Previously Unrecorded First State of the Battle of North Point, Maryland -- A Contemporary American view of the Battle of North Point, which saved Baltimore from British invasion
A contemporary view, by an American participant, of the September 1814 Battle of North Point, at which Maryland militia bravely defended Baltimore against a large force of British regulars.
The early land campaigns of the War of 1812 took place along the Canadian border, but in mid-1814, the British shifted their strategy and sent an expeditionary force under General Ross and Admiral Cochrane into the Chesapeake Bay. On August 24, 1814, the British captured and burned Washington, DC. A few days later Alexandria, Virginia, at the time an important American port city, surrendered almost without a fight. These defeats marked a low point in American military history.
From Alexandria, the British sailed further up Chesapeake Bay, and on the morning of September 12, 1814 had landed at North Point on the Patapsco Neck, several miles east of Baltimore. Marching toward the city they encountered a forward unit of the Third Brigade of the Maryland Militia, commanded by General John Stricker. In this initial battle, General Ross was mortally wounded by American sniper fire.
The British advanced until they ran into the main body of Maryland Militia at Bolden’s Farm. After a pitched battle, the Maryland Militia withdrew, but not before inflicting nearly 300 British casualties. The British, now commanded by Colonel Arthur Brooke, paused overnight to regroup and tend to their wounded. This gave the Americans time to organize the main defenses around Baltimore. Following a failed British naval attack on Fort McHenry, the British forces withdrew to back to their ships and into Chesapeake Bay.
First View of the Battle of Patapsco Neck
The view depicts the main encounter, which took place at Bolden’s Farm along the road to Baltimore. At the bottom of the view are the Maryland Militia in a line of trees on either side of the road to the city, facing oncoming British regiments assaulting their center. At the right, British riflemen rush into the trees, presumably to take up a flanking position from which to snipe at the Americans. At the left, a British regiment is shown attempting the flanking maneuver which ultimately forced the American retreat.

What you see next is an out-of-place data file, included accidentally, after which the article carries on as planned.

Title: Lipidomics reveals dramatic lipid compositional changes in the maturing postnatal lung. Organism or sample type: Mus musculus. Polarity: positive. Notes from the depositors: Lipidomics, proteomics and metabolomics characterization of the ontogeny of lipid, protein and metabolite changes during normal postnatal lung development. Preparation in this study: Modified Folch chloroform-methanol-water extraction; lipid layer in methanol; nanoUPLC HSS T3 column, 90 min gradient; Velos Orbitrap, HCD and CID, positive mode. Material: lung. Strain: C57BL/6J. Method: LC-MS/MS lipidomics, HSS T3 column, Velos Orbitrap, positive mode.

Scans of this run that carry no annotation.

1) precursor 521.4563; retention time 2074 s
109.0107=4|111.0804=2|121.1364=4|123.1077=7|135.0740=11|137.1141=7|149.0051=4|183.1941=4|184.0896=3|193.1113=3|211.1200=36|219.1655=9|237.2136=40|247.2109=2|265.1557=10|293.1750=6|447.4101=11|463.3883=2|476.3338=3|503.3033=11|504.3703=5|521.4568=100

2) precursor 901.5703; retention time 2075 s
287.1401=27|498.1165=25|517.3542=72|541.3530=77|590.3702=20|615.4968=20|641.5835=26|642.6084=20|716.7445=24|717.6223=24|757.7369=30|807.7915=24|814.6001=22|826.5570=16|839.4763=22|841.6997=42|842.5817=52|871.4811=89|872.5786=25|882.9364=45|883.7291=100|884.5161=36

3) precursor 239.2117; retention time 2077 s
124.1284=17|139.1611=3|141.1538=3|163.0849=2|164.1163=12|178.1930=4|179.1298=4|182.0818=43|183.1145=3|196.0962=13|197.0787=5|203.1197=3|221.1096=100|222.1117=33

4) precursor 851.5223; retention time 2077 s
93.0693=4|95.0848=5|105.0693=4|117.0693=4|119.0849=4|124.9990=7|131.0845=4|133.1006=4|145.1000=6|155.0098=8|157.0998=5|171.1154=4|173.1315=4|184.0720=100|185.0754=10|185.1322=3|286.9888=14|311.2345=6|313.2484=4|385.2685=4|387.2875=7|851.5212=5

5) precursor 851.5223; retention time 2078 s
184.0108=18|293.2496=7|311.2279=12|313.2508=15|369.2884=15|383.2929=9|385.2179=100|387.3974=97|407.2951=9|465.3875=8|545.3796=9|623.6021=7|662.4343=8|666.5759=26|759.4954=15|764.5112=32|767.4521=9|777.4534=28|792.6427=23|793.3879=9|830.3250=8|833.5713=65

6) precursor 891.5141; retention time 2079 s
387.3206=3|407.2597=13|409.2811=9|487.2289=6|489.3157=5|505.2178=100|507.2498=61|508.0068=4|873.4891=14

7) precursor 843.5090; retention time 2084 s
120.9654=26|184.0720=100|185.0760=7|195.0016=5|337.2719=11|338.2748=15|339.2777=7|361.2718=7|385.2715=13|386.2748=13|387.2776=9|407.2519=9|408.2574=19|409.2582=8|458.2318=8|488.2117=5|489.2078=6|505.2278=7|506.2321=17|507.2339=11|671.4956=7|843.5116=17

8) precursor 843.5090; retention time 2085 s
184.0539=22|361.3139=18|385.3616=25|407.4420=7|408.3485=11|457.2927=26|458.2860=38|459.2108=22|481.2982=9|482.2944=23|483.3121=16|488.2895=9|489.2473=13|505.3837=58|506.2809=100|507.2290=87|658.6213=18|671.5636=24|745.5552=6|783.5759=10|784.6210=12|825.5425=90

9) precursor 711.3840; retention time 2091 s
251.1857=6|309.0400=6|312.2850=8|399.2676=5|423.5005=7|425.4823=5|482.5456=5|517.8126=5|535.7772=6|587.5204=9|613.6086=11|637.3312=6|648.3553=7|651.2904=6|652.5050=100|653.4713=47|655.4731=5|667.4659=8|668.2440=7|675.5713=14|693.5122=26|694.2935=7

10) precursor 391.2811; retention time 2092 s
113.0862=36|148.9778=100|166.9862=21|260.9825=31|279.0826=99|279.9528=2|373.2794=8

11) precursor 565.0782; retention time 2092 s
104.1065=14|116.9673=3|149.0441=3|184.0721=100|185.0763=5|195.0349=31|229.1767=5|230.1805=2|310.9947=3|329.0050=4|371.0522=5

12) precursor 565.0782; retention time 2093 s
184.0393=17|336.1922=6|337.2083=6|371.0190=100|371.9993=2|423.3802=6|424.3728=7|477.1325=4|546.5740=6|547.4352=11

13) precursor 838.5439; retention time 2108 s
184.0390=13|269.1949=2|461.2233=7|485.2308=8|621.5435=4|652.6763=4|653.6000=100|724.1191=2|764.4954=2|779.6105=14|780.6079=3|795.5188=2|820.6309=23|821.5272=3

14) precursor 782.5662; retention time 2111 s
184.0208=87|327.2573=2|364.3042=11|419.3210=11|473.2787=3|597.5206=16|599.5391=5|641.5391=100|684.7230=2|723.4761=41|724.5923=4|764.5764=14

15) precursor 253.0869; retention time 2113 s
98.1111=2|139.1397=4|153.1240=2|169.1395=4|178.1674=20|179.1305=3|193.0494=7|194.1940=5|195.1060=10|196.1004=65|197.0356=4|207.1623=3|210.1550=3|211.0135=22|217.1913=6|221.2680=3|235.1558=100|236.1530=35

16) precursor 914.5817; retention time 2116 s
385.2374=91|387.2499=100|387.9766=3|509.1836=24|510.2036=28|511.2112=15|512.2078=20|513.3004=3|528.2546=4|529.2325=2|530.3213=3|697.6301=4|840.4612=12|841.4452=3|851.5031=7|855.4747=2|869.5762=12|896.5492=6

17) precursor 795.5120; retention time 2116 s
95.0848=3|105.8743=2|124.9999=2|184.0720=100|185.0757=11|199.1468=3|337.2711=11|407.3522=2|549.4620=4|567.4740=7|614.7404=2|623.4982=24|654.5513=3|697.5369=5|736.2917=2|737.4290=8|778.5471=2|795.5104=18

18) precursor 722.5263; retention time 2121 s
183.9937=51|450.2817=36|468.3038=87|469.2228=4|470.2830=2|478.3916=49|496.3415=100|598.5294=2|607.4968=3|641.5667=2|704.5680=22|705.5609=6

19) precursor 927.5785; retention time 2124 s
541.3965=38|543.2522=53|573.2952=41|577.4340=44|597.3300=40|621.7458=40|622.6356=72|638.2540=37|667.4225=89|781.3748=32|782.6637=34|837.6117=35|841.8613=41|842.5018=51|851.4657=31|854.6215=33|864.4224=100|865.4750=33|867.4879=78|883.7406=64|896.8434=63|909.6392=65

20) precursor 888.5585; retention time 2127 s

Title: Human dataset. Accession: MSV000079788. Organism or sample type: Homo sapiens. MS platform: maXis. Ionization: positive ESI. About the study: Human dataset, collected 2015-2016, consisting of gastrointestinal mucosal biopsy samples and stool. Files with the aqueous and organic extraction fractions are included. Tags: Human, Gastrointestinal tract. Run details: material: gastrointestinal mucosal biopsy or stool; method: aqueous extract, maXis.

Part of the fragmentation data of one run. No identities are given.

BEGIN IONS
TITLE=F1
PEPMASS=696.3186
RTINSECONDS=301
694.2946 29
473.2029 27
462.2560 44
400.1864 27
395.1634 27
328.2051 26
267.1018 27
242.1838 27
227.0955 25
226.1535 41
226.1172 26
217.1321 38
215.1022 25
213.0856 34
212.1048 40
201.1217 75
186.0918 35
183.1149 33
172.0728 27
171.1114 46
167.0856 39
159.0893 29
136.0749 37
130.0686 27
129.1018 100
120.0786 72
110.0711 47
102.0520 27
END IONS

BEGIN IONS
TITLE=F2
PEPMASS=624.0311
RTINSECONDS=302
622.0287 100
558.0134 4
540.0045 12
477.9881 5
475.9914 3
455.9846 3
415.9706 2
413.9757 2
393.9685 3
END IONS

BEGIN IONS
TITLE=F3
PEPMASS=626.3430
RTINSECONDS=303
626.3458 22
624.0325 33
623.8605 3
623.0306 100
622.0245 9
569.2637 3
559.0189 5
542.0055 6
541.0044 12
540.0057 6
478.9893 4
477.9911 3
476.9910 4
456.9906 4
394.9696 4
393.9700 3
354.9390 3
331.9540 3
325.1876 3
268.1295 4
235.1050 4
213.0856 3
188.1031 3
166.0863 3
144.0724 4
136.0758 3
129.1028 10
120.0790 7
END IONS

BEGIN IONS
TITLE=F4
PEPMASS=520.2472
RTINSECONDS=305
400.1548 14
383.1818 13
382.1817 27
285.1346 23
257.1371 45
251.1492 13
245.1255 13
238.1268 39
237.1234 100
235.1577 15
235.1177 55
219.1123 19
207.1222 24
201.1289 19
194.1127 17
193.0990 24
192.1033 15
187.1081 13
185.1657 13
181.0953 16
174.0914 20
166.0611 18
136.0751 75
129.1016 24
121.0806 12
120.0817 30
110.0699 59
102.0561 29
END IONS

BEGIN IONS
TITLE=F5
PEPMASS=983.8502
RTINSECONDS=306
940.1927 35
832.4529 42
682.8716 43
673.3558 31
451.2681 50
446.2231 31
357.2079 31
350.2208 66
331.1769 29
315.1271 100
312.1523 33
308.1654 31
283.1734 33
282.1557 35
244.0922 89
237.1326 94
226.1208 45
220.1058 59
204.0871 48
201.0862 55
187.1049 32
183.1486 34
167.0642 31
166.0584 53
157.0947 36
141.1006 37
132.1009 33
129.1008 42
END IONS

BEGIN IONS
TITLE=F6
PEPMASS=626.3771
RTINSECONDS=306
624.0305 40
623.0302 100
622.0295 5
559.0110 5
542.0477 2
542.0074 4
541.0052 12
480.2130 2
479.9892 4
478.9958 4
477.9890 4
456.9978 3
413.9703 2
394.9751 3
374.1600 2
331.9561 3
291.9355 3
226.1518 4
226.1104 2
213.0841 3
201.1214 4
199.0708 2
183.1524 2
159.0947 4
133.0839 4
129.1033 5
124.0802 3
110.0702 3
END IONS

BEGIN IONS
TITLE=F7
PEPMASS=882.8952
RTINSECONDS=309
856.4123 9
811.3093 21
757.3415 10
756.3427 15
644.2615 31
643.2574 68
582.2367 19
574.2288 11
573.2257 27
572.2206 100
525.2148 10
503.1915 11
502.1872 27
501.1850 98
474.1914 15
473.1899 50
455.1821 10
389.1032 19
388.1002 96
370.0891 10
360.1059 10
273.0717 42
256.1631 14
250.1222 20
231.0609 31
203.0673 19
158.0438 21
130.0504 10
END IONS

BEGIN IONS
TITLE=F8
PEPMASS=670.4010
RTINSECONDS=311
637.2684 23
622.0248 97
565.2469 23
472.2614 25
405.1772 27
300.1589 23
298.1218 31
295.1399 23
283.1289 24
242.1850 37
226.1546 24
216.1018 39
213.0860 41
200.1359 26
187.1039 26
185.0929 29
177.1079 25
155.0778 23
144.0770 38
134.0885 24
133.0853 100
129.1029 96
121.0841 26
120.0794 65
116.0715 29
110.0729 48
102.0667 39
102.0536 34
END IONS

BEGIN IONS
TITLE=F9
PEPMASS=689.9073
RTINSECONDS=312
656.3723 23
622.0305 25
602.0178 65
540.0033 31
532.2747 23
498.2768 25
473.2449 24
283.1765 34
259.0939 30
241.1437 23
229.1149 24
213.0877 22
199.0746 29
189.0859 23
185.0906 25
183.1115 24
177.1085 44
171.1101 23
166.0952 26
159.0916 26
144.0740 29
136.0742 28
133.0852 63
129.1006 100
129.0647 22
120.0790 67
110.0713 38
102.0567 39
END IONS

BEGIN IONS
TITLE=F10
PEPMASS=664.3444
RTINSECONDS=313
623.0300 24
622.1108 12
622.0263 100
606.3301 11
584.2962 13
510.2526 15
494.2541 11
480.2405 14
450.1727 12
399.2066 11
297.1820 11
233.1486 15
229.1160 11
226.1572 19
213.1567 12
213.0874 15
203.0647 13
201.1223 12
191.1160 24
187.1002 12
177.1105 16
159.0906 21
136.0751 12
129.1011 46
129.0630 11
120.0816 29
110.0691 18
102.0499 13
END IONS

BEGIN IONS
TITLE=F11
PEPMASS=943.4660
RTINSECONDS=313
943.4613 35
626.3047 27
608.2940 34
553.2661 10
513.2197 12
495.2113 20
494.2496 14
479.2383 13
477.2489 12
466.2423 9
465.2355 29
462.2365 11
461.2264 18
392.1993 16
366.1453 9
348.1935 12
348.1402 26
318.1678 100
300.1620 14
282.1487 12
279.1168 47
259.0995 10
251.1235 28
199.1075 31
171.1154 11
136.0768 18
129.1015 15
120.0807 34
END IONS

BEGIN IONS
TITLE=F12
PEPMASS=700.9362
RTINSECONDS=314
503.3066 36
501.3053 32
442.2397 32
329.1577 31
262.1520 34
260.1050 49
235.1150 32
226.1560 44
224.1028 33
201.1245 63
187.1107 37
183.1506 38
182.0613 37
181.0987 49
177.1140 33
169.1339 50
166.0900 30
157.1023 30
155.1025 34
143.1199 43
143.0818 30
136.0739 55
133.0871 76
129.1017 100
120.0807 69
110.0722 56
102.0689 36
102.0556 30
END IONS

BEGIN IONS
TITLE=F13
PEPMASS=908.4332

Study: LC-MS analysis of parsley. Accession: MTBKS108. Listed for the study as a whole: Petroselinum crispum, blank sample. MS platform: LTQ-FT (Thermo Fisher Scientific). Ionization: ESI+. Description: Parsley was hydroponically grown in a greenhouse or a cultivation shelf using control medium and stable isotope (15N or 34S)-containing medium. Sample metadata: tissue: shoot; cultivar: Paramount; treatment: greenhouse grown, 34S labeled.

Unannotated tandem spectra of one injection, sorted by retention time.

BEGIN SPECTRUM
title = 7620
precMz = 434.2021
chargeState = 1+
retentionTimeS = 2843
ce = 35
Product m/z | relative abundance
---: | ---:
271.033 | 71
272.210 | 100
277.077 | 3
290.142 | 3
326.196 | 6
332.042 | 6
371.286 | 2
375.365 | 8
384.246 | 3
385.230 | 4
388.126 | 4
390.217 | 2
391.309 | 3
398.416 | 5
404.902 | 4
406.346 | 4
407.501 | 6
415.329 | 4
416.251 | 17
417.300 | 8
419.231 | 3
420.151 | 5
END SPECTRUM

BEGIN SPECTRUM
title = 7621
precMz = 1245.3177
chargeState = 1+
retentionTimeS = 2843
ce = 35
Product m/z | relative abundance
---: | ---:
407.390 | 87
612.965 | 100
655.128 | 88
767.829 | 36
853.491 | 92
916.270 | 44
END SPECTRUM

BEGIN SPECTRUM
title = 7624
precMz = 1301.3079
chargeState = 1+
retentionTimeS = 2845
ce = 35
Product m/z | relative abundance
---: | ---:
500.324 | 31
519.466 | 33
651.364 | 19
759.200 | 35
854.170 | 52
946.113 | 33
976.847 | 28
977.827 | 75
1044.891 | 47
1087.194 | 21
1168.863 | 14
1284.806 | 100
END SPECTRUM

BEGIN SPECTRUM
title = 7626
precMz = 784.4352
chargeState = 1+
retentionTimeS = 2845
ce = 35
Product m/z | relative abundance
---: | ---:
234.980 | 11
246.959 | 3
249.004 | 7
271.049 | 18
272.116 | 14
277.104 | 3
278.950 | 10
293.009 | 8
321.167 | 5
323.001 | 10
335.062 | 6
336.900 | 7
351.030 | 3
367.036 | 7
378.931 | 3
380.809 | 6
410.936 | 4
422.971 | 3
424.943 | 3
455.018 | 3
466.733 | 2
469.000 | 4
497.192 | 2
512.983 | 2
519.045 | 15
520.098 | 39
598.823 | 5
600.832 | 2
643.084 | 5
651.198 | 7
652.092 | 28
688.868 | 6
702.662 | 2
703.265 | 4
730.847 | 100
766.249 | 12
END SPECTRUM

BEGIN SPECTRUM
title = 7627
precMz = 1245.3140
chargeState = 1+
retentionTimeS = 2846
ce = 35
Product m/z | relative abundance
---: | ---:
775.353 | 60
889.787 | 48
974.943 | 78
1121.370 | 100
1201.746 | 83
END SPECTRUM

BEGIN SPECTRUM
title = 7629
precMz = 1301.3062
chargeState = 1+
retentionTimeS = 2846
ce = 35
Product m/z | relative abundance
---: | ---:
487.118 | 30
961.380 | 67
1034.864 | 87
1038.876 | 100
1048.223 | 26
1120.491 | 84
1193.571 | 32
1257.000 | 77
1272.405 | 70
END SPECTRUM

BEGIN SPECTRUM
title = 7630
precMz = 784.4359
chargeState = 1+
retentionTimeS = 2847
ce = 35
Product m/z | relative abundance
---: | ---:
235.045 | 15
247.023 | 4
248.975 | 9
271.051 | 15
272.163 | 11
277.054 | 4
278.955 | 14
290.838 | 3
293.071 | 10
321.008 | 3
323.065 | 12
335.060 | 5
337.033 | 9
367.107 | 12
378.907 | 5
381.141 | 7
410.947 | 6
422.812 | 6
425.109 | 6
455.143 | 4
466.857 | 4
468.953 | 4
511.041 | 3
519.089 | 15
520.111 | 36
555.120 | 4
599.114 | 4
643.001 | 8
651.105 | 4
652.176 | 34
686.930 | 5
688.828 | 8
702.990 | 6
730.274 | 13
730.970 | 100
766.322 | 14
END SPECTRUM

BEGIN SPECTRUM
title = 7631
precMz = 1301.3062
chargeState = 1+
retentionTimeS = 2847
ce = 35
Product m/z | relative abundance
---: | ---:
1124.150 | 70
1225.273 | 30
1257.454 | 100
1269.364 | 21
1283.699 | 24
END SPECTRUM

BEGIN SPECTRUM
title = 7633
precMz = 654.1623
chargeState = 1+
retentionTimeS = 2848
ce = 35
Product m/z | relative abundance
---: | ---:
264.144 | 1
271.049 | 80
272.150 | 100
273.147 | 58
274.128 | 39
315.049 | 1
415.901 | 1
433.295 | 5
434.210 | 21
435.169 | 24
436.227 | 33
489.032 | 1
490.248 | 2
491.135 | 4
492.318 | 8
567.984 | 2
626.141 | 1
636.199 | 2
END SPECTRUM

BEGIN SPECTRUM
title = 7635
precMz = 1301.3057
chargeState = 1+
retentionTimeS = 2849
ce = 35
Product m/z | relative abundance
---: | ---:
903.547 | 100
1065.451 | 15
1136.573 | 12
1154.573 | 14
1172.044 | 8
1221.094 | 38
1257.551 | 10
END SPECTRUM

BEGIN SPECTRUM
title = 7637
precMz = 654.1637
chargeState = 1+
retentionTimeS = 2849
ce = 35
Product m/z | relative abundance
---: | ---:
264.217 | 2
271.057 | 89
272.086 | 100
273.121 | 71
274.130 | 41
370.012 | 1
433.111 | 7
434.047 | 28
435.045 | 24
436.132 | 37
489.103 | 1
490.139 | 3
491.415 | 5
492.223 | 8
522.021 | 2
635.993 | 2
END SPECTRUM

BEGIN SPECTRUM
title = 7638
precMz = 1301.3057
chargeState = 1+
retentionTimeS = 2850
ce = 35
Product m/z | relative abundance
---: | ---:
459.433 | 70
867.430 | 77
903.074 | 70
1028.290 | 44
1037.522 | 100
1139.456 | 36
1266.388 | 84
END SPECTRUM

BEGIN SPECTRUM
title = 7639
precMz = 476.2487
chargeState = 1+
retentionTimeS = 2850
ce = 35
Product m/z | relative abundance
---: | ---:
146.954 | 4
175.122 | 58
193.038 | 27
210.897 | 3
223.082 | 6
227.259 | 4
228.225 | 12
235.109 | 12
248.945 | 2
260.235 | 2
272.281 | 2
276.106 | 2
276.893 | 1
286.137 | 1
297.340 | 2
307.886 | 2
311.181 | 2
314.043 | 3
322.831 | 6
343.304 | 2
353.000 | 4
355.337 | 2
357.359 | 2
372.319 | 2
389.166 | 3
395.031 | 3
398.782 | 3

Unrecorded First State
All previously known examples of the view include a small vignette of General Ross’s death at upper right, as well as several dead or wounded British soldiers lying on the battlefield. They also include an addition to the legend--“O GEN ROSS”— added at the lower left. These features are all absent from the present example.
The quality of the engraving indicates that these differences were introduced as revisions rather than burnished out and removed by the engraver. These differences are not noted in the bibliographies, suggesting that this is a previously unrecorded first or proof state.
The print was probably based on a drawing by Corporal Andrew Duluc, a member of the Baltimore Jaegers whose unit met the first British assault at the small log house shown in flames at lower right. Duluc advertised his drawing in the Baltimore American on September 28, 1814, a mere two weeks after the battle.
“Battle of Patapsco Neck. ANDREW DULUC Has the honour of offering to his friends and the public in general, a subscription for an engraving, representing the first view of the engagement. The engraving will be 18 by 16 inches, to be seen at Mr. Phil’n Towson’s tavern, North Gay street. The offerer has been favored by the help of Capt. Bouldon, part owner of the ground, and surveyor of the county.
“A. D. does not prize the talent of the artist, but rejoices at the idea of having seen fall in the battle one of the oppressors of our liberty.
“N. B. A few alterations will be made in the drawing which is now exhibited at Mr. Towson’s.”
It is impossible to say for certain, but the “small alterations” noted in the advertisement could well be the vignette of Ross’s death and other additions noted above.
The print bears no engraver’s credit, however McCauley cites an argument in The Old Print Shop Portfolio in favor of John Bower, engraver of the iconic View of the Bombardment of Fort McHenry . The grounds are the general similarity of the “primitive style” and the “identical” lettering of the capital letters in the title. I am not quite sold by the “primitive style” argument, but the title lettering does appear essentially identical.
Only a handful of early strikes of this print are known: According to McCauley, impressions are held by the Enoch Pratt Free Library, Maryland Historical Society , Peale Museum (since absorbed by the Maryland Historical Society), and in the private collections of the Commercial Credit Company, Robert G. Merrick, and Baetjer and Howard Venable, all of Baltimore. Another is held by the Library of Congress .
The original copper plate survives at the Maryland Historical Society. Restrikes were made from it later in the 19th century, one of which was offered by this firm some years ago, printed on a much brighter, heavier sheet of wove paper.